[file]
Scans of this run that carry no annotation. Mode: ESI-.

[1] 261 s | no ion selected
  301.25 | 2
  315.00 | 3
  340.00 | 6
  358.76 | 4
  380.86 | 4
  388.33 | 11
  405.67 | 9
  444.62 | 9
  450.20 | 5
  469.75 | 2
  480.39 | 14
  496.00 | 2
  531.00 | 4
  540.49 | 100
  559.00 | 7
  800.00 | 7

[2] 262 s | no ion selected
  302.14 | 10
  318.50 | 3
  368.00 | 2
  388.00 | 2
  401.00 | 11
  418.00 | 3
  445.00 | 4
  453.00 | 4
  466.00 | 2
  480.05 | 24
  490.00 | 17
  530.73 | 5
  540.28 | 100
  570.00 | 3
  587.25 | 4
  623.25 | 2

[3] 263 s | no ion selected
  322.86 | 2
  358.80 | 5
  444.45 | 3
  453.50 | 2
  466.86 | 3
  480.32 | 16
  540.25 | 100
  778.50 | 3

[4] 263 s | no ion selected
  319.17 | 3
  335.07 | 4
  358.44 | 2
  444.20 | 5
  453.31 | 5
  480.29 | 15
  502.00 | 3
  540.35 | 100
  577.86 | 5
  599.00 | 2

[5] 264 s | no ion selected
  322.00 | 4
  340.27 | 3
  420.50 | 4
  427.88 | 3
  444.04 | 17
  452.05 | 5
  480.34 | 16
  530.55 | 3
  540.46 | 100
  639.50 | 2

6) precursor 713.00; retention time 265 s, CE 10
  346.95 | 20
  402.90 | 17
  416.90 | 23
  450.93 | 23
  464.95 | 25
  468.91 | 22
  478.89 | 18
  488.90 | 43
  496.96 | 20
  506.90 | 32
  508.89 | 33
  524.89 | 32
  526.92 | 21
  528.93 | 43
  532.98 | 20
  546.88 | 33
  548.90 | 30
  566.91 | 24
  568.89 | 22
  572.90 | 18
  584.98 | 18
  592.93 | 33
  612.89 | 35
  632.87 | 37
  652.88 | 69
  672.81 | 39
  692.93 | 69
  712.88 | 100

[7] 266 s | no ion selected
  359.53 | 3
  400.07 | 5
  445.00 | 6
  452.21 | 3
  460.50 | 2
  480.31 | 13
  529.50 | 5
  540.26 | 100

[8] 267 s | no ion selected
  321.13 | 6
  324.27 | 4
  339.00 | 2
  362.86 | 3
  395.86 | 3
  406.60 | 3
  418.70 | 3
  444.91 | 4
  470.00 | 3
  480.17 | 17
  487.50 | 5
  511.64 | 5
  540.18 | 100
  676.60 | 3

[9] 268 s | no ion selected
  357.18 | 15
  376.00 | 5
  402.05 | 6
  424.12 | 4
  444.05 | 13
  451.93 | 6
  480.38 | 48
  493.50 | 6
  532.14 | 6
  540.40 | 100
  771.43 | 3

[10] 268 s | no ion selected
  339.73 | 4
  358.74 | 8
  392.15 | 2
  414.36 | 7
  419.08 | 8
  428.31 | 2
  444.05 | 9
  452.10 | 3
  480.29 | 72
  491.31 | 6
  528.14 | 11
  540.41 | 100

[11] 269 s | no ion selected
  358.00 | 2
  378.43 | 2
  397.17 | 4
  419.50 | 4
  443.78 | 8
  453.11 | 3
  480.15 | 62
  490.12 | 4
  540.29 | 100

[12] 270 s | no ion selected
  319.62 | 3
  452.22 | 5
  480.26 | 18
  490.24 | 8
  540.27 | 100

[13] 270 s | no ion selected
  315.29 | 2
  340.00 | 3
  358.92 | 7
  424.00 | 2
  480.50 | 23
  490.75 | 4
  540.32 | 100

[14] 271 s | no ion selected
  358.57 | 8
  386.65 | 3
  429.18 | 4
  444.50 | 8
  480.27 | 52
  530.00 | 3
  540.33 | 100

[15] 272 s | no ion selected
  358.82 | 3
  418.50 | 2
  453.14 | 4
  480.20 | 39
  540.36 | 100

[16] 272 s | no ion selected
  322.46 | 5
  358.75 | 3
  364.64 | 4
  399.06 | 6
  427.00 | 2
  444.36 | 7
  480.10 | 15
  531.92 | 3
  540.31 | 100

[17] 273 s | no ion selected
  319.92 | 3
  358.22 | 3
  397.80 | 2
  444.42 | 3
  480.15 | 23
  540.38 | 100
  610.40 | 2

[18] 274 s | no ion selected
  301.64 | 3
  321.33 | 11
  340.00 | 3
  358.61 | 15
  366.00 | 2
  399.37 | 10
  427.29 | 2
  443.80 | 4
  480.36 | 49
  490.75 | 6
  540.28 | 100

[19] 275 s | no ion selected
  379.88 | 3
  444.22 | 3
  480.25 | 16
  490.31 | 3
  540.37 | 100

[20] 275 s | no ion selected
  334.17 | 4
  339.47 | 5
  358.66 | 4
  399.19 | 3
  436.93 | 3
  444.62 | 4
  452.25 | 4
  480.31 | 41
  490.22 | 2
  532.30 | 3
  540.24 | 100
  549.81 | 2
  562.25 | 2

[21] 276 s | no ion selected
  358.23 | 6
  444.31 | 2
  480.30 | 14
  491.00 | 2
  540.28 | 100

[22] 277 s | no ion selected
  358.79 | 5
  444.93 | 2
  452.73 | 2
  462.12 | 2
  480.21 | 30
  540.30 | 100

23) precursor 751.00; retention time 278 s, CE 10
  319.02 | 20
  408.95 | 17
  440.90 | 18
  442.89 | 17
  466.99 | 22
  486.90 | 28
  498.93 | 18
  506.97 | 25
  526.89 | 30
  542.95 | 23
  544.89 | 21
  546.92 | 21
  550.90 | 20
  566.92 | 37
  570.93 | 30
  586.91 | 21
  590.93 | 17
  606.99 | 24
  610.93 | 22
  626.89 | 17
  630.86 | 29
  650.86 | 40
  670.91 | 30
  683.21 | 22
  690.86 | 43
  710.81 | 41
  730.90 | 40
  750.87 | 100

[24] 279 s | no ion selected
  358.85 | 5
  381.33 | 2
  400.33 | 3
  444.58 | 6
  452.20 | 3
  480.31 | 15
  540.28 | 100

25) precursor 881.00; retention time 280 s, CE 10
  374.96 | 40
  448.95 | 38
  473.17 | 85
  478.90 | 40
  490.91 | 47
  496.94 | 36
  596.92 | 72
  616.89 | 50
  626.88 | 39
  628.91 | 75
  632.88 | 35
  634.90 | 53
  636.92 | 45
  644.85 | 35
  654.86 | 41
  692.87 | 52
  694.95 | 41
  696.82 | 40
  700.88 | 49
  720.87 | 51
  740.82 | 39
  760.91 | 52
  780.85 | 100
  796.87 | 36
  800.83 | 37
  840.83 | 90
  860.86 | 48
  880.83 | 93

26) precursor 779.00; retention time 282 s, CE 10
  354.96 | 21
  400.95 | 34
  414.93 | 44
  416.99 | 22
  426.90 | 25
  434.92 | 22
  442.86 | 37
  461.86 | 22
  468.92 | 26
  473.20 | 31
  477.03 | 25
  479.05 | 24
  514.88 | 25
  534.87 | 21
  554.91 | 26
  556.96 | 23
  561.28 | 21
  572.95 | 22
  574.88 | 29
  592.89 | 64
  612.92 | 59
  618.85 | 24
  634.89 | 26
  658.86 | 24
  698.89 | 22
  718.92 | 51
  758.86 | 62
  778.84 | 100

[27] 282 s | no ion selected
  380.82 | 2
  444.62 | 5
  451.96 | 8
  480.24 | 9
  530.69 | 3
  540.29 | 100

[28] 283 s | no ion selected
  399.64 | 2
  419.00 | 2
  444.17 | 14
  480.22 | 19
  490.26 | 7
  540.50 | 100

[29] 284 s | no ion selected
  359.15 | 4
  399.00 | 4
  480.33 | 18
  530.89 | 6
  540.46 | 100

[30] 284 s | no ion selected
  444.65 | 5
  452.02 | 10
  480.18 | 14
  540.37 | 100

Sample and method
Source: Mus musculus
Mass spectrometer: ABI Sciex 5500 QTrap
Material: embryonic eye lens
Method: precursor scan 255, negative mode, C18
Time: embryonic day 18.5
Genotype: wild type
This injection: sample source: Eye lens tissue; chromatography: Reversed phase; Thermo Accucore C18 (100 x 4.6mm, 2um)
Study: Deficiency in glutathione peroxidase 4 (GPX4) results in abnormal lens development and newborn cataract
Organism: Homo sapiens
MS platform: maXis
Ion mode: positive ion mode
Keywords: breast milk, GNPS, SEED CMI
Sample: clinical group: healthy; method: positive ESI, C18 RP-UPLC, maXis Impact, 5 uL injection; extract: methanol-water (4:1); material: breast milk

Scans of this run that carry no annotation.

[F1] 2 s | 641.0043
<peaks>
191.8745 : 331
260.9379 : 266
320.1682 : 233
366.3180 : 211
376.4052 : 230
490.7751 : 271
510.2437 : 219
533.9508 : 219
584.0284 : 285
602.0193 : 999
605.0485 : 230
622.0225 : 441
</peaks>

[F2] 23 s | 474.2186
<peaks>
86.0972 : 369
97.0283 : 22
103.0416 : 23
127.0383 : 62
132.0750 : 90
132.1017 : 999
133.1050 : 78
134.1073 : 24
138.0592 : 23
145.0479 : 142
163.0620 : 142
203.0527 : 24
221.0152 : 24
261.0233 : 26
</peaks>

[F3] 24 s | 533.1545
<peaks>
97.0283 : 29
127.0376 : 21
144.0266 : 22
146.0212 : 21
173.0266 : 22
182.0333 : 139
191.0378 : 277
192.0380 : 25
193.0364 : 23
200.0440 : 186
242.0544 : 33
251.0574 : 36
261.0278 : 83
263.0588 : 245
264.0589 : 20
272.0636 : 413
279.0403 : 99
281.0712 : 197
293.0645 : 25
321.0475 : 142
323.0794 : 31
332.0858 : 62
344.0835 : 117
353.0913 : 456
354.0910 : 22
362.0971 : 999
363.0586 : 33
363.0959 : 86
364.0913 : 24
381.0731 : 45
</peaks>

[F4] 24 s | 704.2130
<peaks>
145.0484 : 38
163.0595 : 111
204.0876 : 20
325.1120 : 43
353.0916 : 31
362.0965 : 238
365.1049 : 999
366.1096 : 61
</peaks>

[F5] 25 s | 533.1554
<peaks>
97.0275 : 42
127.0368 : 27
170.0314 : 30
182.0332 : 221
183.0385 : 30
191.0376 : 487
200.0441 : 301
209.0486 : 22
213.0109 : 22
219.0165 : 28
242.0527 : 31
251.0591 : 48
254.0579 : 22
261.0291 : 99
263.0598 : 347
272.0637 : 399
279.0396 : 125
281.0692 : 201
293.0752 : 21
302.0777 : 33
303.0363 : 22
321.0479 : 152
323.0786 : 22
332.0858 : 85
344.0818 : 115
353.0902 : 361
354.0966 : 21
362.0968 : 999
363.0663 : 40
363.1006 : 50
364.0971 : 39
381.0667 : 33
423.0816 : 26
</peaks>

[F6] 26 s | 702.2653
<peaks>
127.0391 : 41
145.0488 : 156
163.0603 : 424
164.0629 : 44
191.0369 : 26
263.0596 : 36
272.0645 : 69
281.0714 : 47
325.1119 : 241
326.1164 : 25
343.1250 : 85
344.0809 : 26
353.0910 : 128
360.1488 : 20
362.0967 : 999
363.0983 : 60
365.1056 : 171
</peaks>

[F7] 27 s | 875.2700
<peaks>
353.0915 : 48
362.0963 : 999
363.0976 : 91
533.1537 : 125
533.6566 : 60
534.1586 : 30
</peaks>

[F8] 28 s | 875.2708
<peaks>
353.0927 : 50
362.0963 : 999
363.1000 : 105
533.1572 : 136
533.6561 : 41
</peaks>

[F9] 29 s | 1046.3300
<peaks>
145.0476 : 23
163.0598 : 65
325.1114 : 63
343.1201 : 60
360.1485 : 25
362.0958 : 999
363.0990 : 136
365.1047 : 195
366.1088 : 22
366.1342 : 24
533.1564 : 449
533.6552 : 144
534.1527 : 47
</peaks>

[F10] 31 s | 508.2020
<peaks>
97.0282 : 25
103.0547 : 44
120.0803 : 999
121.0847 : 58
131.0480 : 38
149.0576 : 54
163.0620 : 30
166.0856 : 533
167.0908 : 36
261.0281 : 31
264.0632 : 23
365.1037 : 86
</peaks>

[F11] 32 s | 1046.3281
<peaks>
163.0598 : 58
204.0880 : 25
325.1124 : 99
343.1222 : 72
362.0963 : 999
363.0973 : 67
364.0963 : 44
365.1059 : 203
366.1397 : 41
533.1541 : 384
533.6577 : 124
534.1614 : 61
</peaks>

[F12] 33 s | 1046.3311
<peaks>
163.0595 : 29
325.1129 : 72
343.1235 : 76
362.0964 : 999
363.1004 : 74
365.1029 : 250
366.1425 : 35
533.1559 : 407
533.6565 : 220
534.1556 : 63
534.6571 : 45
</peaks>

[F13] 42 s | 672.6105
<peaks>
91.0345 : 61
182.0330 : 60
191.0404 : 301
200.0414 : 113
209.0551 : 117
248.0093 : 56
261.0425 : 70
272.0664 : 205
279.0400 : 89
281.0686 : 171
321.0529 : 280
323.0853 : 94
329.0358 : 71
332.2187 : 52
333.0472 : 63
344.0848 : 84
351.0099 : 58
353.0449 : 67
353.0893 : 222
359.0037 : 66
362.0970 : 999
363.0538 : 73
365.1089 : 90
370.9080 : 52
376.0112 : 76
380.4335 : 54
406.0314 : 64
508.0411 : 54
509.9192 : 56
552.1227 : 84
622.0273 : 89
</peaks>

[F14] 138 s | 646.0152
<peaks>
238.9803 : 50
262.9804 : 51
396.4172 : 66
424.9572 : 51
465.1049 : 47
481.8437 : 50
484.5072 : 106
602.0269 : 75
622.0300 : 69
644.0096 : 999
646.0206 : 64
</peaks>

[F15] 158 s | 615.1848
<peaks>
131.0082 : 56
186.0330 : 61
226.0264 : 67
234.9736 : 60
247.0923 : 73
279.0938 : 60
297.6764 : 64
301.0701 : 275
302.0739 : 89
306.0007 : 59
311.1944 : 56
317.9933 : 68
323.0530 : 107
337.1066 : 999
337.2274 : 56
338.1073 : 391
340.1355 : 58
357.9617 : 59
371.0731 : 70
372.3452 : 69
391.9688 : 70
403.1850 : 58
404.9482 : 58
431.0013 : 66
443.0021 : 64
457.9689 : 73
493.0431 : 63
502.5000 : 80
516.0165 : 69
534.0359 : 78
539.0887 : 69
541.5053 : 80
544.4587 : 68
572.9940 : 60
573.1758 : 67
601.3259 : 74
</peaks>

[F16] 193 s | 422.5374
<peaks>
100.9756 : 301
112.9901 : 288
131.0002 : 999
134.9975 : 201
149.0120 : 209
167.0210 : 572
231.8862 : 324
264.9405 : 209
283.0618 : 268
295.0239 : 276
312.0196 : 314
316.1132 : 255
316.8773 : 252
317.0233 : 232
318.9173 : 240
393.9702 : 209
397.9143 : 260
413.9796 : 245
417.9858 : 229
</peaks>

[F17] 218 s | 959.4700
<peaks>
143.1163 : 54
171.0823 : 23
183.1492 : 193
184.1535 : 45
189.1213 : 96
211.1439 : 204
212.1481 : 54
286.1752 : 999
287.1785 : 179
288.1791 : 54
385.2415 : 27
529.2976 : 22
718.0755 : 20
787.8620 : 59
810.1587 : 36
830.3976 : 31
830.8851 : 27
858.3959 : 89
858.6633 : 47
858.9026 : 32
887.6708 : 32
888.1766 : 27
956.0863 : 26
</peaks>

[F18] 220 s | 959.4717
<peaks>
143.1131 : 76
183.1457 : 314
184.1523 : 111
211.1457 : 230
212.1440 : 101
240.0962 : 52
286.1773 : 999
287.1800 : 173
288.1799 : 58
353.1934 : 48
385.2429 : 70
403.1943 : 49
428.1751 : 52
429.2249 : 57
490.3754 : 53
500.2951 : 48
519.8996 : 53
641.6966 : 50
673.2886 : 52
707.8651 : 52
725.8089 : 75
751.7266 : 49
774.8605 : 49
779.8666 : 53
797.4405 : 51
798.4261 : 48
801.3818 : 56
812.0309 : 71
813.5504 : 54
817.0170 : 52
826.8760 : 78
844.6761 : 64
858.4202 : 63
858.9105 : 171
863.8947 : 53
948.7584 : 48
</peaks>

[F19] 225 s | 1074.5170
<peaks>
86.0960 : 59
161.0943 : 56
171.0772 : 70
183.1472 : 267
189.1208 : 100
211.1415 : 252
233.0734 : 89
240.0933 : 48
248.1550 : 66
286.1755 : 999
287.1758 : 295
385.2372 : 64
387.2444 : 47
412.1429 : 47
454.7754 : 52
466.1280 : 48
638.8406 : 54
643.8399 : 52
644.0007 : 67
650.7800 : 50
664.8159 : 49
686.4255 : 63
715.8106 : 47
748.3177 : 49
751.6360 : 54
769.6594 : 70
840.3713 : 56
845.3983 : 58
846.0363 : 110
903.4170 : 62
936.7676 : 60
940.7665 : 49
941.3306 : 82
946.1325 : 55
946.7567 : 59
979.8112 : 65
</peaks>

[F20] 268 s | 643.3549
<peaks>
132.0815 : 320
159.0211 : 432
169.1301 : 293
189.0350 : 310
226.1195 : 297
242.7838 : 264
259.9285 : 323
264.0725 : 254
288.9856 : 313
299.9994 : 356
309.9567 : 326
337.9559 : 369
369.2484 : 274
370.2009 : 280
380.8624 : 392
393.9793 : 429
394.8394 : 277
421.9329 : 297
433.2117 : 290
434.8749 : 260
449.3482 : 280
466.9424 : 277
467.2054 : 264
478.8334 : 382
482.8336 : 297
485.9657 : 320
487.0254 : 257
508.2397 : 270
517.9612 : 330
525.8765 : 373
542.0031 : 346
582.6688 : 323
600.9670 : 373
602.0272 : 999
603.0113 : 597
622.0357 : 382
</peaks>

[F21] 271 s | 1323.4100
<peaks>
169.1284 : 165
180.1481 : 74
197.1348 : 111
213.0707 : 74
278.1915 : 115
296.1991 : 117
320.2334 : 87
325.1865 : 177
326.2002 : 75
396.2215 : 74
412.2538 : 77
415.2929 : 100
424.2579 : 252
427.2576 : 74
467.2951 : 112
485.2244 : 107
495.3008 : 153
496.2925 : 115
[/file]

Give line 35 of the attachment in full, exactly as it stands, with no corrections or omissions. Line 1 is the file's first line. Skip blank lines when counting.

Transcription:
  623.25 | 2